© 2022 KUNR
An illustrated mountainscape with trees and a broadcast tower.
Serving Northern Nevada and the Eastern Sierra
Play Live Radio
Next Up:
0:00
0:00
Available On Air Stations
Our KNCJ web stream is experiencing an outage. We apologize for the inconvenience and hope to restore this streaming service as soon as possible.

‘Minari’: Robin's Movie Review

Minari movie poster. A man and a young boy are looking away from the camera. The man is holding a baseball bat in one arm and embracing the young boy with the other.
A24

KUNR entertainment reviewer Robin Holabird finds strong family dynamics in the movie Minari, currently playing in theaters.

A little movie with big themes, Minari crosses paths with Grapes of Wrath and other stories about a derailed American dream. Set in Arkansas during the 1980s, Minari follows a family who flees economic hardship in Korea to find a better life farming their own land in the United States. So hopes Jacob Yi, who steadfastly refuses to accept the unrelenting challenges of nature and other inequities of life.

Requiring a day job to support the farm, Jacob and his wife work with other Koreans at a factory where they determine the sex of newly hatched chicks. Writing the story from some of his own experiences, director Lee Isaac Chung recalls such details from his past with heartfelt accuracy that makes his project feel both specific and universal. Not all families spend their day separating boy and girl chicks, but many do work hard jobs in the hope of improving their world.

Chung also expertly examines family dynamics, pulling together a mother, father, daughter, son, and grandma whose interactions feel natural in any language. Facial expressions, rather than dialogue, tell much of the story. Steven Yeun, famous for his role in The Walking Dead, silently captures Jacob’s obstinance and frustration as he deliberately puts his family through hardships that seem unnecessary to them. Alan Kim proves engaging as the family’s youngest, a boy suffering from a heart condition. Meanwhile, Yuh-jung Youn stands out as the kind of grandmother many may recognize, a woman whose life experience makes her try to correct areas where the kids go wrong.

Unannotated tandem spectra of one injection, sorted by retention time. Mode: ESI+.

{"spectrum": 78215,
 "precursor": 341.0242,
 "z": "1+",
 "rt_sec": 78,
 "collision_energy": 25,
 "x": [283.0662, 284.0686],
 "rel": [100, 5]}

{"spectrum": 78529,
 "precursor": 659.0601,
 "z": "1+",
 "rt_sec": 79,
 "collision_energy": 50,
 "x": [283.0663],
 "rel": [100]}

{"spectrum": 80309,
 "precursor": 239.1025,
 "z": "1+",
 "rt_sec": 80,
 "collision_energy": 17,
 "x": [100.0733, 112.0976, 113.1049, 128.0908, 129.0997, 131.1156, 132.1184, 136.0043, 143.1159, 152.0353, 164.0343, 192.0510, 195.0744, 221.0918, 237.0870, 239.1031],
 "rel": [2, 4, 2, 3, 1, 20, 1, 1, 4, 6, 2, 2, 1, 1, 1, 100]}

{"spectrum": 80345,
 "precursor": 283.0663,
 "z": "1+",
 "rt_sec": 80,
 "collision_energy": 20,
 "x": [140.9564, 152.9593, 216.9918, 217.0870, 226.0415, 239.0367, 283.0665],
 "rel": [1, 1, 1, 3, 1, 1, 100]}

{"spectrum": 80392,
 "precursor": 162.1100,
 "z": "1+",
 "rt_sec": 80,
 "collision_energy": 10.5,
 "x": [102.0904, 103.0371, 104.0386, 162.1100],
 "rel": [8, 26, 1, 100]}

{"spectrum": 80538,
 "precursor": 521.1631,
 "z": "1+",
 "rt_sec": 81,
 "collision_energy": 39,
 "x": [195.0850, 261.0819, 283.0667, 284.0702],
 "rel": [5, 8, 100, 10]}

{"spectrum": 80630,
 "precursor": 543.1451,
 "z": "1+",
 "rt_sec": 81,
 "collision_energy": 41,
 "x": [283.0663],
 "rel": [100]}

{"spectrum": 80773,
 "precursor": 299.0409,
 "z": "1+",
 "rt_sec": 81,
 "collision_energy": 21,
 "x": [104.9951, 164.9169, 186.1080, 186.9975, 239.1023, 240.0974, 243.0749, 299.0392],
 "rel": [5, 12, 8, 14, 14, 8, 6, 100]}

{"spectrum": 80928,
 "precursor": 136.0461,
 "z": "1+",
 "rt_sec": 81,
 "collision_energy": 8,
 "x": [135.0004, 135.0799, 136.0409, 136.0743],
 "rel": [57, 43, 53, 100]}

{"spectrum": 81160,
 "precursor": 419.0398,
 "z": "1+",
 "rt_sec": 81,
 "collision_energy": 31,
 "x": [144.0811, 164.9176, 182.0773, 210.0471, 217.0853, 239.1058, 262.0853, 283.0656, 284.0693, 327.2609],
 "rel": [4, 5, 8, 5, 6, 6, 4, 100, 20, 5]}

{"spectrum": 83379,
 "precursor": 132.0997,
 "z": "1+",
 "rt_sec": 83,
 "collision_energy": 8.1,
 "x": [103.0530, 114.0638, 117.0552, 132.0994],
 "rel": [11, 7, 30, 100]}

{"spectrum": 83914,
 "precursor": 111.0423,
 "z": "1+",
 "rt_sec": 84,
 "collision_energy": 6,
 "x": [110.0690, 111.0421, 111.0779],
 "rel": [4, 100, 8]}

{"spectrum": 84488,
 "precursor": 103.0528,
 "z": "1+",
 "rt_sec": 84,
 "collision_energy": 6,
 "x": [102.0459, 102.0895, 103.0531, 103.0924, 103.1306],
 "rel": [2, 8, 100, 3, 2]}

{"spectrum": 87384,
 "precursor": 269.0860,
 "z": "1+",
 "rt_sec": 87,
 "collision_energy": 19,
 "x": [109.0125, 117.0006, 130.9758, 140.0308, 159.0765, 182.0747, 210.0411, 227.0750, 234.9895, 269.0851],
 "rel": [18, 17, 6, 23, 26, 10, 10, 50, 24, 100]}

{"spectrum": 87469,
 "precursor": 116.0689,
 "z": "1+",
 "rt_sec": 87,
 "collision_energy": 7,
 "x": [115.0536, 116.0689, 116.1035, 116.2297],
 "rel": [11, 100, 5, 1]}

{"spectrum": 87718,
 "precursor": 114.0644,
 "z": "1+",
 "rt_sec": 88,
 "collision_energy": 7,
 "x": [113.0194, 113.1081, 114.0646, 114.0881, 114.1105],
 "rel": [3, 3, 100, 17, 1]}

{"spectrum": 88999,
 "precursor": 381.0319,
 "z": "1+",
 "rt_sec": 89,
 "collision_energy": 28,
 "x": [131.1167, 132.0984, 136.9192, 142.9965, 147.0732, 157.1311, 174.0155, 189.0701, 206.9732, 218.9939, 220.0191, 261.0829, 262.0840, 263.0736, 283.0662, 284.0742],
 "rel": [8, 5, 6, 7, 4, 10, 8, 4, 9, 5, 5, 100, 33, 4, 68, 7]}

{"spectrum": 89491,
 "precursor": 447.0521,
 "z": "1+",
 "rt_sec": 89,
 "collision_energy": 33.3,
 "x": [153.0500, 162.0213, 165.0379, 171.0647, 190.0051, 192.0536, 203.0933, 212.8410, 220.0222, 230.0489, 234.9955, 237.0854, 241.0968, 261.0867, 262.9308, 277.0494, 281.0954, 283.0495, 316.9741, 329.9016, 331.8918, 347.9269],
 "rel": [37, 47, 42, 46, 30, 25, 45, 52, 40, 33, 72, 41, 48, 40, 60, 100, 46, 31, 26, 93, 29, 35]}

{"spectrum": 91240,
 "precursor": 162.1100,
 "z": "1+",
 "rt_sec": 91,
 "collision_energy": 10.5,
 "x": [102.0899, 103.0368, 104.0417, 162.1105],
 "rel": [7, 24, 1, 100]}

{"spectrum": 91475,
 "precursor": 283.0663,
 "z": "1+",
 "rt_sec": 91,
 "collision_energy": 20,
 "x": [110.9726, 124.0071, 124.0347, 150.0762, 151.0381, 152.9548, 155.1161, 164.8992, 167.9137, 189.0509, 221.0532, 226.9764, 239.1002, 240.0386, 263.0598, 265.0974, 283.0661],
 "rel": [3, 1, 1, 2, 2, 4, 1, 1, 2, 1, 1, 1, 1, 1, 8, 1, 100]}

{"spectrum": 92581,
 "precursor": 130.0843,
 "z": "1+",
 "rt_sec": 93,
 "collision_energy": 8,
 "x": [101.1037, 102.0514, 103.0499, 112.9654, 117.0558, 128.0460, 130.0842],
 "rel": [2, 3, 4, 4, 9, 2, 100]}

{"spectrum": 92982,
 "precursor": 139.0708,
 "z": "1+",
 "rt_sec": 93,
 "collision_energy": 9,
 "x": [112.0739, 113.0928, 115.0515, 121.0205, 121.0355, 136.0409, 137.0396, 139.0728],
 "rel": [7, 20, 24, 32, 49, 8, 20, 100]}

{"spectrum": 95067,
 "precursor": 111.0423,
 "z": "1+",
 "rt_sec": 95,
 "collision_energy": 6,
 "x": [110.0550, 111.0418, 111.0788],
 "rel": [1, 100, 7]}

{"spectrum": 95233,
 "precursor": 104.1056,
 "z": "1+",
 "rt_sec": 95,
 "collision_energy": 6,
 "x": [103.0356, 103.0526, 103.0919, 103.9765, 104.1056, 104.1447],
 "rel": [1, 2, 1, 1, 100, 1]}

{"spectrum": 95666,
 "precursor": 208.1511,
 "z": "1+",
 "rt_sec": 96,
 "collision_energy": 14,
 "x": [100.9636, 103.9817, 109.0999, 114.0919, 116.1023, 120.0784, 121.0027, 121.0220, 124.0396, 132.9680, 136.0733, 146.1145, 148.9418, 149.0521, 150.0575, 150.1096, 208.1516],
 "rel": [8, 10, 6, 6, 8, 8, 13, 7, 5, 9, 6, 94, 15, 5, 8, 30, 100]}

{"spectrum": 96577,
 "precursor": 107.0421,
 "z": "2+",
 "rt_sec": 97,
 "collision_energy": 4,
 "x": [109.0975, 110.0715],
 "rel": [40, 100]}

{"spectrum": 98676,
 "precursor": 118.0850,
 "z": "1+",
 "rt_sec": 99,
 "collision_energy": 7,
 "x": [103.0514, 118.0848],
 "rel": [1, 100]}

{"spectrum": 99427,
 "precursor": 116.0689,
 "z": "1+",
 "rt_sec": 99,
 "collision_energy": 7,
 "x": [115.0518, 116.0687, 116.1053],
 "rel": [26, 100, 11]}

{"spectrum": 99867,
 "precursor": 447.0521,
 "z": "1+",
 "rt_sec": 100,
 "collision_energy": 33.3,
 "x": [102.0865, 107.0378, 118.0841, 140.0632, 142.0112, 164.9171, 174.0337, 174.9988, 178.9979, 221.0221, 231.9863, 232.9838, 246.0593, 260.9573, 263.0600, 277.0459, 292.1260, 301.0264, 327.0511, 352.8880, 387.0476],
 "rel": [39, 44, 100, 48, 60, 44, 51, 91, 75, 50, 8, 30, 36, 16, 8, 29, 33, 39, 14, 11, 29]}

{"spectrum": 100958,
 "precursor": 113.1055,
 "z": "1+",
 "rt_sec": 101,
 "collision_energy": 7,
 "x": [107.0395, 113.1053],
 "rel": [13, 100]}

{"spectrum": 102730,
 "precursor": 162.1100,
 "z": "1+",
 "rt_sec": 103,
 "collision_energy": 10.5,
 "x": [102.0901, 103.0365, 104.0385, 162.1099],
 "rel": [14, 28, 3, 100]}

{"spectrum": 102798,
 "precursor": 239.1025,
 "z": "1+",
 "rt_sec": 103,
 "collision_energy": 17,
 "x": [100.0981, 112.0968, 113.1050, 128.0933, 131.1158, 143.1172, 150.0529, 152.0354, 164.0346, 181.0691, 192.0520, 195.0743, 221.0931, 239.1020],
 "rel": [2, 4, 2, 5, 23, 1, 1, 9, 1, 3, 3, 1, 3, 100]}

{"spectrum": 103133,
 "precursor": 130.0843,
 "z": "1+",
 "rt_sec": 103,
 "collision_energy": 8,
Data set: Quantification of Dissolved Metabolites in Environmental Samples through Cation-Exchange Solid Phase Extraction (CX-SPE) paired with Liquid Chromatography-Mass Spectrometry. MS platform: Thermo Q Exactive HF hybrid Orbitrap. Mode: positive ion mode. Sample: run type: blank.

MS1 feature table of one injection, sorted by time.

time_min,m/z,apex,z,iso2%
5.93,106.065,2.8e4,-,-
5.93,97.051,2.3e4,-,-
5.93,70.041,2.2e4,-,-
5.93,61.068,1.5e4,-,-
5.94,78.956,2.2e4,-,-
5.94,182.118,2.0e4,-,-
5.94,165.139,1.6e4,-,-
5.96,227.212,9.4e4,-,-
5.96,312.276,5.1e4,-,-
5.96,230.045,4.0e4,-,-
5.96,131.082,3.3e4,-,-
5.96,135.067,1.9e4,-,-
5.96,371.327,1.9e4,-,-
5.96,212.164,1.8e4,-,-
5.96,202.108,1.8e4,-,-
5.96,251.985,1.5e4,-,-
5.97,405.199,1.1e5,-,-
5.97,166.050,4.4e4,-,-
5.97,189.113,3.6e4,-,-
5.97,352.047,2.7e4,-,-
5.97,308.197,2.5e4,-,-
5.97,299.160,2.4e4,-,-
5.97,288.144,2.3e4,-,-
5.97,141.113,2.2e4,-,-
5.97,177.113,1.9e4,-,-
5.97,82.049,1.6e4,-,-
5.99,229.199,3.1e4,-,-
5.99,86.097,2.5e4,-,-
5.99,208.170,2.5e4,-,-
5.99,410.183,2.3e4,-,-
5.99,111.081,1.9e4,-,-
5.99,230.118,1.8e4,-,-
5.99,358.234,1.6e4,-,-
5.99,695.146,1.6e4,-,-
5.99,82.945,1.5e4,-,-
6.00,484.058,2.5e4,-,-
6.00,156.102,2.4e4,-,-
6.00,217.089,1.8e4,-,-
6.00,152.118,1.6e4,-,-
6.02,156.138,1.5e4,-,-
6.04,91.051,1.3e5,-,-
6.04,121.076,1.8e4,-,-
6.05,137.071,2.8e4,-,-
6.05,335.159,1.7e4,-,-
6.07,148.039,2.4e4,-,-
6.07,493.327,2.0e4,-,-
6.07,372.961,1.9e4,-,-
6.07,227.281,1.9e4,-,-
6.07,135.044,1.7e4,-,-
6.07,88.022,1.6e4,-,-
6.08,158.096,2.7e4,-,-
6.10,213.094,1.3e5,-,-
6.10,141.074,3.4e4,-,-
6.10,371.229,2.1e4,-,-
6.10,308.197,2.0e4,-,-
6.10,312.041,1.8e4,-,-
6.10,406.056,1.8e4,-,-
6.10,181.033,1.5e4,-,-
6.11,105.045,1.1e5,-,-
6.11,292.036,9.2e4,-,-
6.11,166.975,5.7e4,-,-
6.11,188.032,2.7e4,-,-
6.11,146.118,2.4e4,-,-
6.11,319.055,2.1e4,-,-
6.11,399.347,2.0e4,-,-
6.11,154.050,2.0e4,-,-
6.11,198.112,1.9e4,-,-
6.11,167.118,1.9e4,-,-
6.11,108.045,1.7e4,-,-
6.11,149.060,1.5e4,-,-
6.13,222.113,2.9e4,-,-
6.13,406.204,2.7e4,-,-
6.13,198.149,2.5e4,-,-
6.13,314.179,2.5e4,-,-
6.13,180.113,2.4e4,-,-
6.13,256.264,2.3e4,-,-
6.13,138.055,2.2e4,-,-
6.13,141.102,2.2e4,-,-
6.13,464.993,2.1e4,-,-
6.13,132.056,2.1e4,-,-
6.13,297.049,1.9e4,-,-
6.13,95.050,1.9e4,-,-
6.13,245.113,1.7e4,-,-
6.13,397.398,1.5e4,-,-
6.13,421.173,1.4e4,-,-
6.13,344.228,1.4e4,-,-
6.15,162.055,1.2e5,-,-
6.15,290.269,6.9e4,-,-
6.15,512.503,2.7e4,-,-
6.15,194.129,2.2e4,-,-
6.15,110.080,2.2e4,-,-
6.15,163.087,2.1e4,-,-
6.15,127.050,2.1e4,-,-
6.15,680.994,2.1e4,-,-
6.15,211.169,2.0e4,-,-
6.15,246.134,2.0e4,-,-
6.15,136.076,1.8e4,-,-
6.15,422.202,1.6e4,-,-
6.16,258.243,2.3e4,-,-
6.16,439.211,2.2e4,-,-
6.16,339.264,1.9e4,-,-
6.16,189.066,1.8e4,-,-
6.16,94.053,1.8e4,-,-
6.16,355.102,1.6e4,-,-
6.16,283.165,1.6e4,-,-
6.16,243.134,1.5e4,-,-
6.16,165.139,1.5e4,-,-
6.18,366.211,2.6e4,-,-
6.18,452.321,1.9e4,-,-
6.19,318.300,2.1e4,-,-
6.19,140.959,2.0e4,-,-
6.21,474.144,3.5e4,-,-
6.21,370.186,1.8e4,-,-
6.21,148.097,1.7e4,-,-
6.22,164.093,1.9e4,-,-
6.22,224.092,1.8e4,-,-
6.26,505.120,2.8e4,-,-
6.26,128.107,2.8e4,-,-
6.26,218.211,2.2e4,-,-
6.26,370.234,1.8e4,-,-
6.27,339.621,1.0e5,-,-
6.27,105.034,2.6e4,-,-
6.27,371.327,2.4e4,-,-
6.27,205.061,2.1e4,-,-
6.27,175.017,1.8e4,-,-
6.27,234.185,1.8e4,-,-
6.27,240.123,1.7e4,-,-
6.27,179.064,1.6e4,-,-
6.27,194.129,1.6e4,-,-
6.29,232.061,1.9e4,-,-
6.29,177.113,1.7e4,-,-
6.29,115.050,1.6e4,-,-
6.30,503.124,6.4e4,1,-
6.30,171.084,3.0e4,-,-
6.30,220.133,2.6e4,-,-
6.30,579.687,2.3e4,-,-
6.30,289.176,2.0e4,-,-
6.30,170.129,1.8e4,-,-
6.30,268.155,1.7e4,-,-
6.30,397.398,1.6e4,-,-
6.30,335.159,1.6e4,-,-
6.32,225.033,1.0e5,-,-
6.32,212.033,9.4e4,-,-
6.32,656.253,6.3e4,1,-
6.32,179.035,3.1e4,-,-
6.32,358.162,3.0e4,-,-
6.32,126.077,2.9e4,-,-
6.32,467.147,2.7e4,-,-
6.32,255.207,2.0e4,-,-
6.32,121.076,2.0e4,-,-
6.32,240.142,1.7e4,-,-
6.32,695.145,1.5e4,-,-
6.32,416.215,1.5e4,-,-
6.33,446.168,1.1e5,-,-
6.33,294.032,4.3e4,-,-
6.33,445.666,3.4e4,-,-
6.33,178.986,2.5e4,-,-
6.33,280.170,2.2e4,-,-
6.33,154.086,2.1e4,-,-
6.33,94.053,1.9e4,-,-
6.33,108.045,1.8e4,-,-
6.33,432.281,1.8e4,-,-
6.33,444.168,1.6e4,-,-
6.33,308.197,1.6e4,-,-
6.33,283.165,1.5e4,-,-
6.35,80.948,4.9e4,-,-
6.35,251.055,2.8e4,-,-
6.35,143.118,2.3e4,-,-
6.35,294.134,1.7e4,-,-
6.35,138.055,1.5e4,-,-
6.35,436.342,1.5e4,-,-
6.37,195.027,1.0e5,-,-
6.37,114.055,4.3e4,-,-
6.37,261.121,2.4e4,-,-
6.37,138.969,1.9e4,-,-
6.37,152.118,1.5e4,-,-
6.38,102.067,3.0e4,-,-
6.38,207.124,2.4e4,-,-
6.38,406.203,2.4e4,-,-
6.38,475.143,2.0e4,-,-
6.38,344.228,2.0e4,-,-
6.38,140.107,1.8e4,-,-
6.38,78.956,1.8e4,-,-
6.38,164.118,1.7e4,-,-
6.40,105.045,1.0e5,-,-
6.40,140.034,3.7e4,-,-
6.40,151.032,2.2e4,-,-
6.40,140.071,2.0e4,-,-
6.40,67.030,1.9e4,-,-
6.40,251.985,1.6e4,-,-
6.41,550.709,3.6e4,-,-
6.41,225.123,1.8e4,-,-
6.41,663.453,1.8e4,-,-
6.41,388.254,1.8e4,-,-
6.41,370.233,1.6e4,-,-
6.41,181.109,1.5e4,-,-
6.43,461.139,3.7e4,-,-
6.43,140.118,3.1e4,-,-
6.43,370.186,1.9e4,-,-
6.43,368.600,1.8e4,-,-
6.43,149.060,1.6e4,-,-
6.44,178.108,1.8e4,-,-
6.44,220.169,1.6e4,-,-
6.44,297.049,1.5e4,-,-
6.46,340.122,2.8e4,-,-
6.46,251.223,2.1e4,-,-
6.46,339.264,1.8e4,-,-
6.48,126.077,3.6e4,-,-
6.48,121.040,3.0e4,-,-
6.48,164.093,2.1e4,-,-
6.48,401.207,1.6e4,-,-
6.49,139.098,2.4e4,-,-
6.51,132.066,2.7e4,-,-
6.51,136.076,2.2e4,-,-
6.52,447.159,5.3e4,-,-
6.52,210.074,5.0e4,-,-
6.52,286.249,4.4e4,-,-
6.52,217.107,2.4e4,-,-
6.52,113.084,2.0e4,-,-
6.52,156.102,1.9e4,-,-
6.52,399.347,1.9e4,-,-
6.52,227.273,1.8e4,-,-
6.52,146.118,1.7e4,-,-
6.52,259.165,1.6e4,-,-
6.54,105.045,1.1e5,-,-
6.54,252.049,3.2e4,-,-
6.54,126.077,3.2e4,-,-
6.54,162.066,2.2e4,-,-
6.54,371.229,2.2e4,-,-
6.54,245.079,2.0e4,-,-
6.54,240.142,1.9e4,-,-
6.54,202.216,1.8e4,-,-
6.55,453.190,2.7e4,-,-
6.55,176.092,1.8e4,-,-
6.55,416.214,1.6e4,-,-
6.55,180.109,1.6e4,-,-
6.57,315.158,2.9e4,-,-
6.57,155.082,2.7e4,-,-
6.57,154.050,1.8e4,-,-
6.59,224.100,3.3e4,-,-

Grandma’s input includes harvesting minari, an herb with a parsley flavor used to spice Korean food. Like the minari grandma plants, the Yi family can take root and flourish in a challenging environment. As a film, Minari absolutely flourishes, emanating a sweet freshness that sets it apart as a distinct reminder that the world is full of many flavors. Minari opened in theaters, with a Feb. 26 streaming date.

Robin Holabird is KUNR's entertainment reviewer, author and former film commissioner for the Nevada Film Office. Catch her commentary Fridays during Morning Edition at 6:42 a.m. and 8:42 a.m. PT.

Robin Holabird reviews movies for KUNR, and her reviews have aired for more than 30 years. During that time, she has had a high profile in the Nevada film community.
Related Content